“I remember once walking into the grocery store, and as soon as we got inside, Henry threw up,” Elizabeth told me. “People gave me mean looks because I brought my sick son out in public. But he wasn’t contagious! It was just a reality of his life. I turned around and left without buying anything. I felt so judged by people.”

The Rogers always knew Henry would eventually need a working kidney. After he turned a year old, they started the transplant testing process. His dad, Greg, was tested. Not a match. His aunt was tested, too. Not a match. His uncle—nope, not a match.

“We tested and exhausted everyone in our family,” Elizabeth said.

It was during one of their next Tuesday night women’s groups that Amy felt she still wanted to be tested. “Give me the number,” she said. And she called on her way home that night.

A Long Process

The medical process to be approved as a match for transplant was extensive. But so was the much more personal approval from Amy’s family.

She started with her kids. Her two little boys.

“God uses my family to teach me a lot,” Amy explained. “One of my boys is such a thinker. He asked me so many questions. ‘What is Henry’s life like today? What will it be like after surgery? How does it work to take something out of you? Will I still be able to hug you?’”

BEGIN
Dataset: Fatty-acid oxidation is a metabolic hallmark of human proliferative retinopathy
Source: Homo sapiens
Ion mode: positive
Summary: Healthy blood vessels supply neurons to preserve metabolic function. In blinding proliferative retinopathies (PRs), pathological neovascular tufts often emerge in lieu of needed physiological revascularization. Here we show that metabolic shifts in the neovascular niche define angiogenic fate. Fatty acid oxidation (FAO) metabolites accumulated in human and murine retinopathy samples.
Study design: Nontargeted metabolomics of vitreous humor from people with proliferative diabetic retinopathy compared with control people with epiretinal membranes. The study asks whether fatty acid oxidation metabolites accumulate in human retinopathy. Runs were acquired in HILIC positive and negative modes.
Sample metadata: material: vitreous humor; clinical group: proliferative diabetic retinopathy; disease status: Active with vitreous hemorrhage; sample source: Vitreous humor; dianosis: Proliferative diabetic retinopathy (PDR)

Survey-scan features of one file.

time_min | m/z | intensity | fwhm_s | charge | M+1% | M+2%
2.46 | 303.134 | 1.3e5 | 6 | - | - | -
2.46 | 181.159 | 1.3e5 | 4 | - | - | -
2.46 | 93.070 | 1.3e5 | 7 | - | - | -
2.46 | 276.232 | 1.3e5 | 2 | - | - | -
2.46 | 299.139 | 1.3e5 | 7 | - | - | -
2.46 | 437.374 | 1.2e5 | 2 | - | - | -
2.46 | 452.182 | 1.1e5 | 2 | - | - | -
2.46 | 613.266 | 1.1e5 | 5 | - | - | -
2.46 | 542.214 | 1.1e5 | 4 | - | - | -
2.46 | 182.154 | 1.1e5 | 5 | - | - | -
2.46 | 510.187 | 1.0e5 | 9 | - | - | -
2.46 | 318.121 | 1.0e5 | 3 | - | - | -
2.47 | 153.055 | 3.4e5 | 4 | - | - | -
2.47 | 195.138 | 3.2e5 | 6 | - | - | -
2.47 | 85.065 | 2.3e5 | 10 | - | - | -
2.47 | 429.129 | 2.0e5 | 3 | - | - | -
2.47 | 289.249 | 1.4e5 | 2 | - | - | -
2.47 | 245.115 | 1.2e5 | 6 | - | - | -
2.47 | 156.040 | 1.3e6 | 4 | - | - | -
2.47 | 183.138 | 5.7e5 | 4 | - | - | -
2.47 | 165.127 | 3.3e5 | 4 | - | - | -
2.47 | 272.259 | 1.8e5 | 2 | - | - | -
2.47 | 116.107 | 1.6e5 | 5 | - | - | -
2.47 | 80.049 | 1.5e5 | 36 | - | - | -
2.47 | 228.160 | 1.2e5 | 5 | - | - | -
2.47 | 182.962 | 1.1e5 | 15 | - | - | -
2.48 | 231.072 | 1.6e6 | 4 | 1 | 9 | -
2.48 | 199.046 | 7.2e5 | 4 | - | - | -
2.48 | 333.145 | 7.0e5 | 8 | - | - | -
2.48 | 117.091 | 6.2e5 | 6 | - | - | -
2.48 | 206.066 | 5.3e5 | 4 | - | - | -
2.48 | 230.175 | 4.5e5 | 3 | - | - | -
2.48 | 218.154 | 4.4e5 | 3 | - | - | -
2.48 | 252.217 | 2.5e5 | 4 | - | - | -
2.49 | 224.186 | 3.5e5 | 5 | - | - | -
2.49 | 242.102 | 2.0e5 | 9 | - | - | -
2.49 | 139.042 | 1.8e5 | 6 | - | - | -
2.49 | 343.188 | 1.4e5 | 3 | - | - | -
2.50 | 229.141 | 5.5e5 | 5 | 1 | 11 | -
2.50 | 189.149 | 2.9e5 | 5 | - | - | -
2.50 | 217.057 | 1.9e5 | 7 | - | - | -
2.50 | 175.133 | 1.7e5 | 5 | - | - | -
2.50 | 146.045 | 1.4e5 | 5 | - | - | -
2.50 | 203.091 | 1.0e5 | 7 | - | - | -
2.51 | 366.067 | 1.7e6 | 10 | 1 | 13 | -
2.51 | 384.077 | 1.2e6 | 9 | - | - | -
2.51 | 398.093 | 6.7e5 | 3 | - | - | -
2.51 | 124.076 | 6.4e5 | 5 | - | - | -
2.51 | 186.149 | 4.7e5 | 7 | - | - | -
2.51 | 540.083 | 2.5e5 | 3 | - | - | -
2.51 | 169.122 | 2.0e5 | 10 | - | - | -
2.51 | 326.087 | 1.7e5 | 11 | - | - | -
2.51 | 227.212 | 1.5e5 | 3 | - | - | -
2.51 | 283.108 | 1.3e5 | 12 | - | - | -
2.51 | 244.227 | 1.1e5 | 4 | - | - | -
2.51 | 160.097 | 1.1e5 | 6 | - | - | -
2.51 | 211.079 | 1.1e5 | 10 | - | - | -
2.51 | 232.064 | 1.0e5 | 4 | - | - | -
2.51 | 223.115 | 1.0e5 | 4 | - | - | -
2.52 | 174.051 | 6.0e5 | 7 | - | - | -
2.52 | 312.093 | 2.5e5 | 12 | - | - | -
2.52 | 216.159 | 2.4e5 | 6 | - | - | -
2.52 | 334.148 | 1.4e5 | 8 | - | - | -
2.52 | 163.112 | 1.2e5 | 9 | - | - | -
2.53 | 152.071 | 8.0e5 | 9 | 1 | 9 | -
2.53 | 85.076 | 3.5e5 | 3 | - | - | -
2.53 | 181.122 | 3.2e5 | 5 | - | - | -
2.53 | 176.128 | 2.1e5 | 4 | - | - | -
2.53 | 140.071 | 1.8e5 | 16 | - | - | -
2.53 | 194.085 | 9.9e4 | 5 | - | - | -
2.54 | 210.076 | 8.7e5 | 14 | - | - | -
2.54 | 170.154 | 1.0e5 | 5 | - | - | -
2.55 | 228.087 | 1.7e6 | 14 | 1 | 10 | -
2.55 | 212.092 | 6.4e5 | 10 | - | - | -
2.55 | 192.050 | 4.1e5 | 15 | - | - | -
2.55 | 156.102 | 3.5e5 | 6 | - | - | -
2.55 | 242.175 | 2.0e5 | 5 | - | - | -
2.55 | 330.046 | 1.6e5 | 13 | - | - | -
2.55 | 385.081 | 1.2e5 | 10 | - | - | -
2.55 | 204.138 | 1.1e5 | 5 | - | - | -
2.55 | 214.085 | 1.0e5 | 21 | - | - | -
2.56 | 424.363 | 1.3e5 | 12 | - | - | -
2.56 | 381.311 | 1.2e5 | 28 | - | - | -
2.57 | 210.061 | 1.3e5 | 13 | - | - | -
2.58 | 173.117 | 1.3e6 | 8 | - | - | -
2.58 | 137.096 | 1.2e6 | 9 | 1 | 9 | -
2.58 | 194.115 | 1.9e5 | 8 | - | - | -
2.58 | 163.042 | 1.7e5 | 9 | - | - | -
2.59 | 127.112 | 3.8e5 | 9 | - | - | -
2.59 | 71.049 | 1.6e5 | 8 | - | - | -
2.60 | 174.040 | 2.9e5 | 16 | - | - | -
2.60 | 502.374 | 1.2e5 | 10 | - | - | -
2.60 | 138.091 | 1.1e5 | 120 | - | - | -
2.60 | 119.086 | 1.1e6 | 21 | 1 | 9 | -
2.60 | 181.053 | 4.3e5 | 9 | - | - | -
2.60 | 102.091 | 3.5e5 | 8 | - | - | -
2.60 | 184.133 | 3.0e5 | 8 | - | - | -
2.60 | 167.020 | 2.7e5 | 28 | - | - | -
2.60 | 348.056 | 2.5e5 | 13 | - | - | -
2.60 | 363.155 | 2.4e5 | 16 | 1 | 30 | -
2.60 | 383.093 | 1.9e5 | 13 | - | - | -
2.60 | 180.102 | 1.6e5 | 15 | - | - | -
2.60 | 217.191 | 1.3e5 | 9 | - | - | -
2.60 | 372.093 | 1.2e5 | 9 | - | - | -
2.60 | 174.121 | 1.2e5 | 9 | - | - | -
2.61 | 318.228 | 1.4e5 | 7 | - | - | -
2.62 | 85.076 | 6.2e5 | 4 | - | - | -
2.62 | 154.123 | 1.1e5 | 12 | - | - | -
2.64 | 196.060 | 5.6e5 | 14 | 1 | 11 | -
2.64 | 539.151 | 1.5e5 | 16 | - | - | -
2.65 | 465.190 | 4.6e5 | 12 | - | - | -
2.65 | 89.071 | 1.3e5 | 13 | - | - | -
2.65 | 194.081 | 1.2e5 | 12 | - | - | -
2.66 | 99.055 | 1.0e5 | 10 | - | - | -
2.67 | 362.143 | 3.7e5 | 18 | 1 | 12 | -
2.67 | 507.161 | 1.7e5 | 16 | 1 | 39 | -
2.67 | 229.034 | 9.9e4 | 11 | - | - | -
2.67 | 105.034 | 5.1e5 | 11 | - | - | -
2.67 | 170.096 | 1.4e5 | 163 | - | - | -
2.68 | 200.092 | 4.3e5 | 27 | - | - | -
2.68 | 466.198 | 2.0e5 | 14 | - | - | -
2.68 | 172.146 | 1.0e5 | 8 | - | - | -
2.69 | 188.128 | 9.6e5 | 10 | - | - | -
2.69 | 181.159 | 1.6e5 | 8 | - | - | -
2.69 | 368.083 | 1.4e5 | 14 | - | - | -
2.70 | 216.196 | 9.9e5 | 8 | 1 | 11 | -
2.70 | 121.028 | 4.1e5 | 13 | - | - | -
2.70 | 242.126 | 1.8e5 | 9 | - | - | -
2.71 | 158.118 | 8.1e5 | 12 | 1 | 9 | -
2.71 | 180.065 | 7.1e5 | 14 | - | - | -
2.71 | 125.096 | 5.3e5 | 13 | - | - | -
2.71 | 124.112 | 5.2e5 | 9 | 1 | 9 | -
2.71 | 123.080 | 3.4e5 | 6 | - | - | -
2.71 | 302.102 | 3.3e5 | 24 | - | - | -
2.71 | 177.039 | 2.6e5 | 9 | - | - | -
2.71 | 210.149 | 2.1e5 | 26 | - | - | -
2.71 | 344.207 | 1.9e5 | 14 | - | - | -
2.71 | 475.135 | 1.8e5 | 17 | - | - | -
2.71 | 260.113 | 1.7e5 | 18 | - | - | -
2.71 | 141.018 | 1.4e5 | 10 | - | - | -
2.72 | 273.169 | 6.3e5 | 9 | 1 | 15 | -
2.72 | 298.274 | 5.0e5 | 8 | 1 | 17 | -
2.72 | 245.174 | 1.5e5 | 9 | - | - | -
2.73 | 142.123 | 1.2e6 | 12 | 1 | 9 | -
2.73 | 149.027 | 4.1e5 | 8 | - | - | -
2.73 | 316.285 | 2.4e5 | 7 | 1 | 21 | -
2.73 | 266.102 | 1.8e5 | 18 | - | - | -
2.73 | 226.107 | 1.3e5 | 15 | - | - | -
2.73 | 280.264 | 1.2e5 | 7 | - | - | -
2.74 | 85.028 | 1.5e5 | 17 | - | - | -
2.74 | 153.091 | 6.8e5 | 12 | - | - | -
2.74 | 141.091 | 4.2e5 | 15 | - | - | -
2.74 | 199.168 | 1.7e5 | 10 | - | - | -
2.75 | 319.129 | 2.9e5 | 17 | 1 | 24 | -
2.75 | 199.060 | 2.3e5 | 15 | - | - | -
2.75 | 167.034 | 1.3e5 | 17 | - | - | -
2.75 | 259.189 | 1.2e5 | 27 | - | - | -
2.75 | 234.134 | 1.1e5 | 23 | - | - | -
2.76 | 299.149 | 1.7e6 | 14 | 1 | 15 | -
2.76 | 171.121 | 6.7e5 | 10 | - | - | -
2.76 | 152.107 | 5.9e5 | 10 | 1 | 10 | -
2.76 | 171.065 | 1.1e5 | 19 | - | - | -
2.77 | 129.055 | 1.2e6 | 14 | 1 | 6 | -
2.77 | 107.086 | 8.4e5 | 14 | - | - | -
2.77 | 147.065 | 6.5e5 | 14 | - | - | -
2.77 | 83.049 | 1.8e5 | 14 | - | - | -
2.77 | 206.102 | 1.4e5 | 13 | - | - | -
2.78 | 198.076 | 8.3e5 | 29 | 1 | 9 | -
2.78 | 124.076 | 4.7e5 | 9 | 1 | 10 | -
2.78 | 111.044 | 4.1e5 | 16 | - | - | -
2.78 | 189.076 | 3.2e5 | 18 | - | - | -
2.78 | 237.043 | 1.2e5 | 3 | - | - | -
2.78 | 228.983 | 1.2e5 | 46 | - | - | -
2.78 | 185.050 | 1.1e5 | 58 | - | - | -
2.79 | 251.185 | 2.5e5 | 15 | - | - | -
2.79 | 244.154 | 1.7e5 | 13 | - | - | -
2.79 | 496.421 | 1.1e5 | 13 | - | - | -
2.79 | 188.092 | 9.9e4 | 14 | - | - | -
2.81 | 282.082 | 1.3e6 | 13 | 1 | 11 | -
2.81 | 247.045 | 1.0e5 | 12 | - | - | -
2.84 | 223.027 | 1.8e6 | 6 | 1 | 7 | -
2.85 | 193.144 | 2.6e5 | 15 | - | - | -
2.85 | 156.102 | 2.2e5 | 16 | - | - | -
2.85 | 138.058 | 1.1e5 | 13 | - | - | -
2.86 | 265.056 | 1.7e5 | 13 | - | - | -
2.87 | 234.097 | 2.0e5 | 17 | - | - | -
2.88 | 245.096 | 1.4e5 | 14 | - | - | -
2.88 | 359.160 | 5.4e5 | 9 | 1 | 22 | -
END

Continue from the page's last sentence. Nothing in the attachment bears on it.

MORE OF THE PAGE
Her youngest son listened to her answers as tears welled in his eyes. Then he said, “Mom, if your kidney isn’t a match, Henry can have mine.”

For Amy’s husband, Reed, the conversations were much more complicated. This was her calling. He was processing this possibility much more practically. His wife and the mother of his children would undergo major surgery to give up a kidney? Would she be OK? What would recovery be like? He wasn’t so sure.

As Amy got further into the testing process, the stakes got higher.

The doctors made her repeat the risks out loud back to them, to ensure she understood. “A possible outcome is kidney failure,” she had to hear and then repeat back. “A possible outcome is death.”

“When those words come out of your mouth, it makes the risks feel very real,” she said. “I was doing this to save Henry, but the reality was that I could end up in his place. But so many other people had been tested and rejected. If this was God’s will, he will open the door.”

The Hardest Step

Amy soon got the call. She was approved as a match. The last step was for her to give her final consent. Even through all the months of testing, waiting, and praying, this would be the hardest hurdle to clear.

The next Tuesday night, Amy met with her group. These were the women who had been right alongside both her and Elizabeth for the past two years. They had built into each other, encouraged each other, shared so many moments that brought them so close. Once strangers—now like sisters.

The weight on Amy as she walked into the house that night was heavy. She knew she needed to talk about what was going on. Her husband was so unsure about her going forward with the transplant.

“I walked in that night with tears in my eyes,” she said. “How do I choose between what I’m hearing from God and my own family?”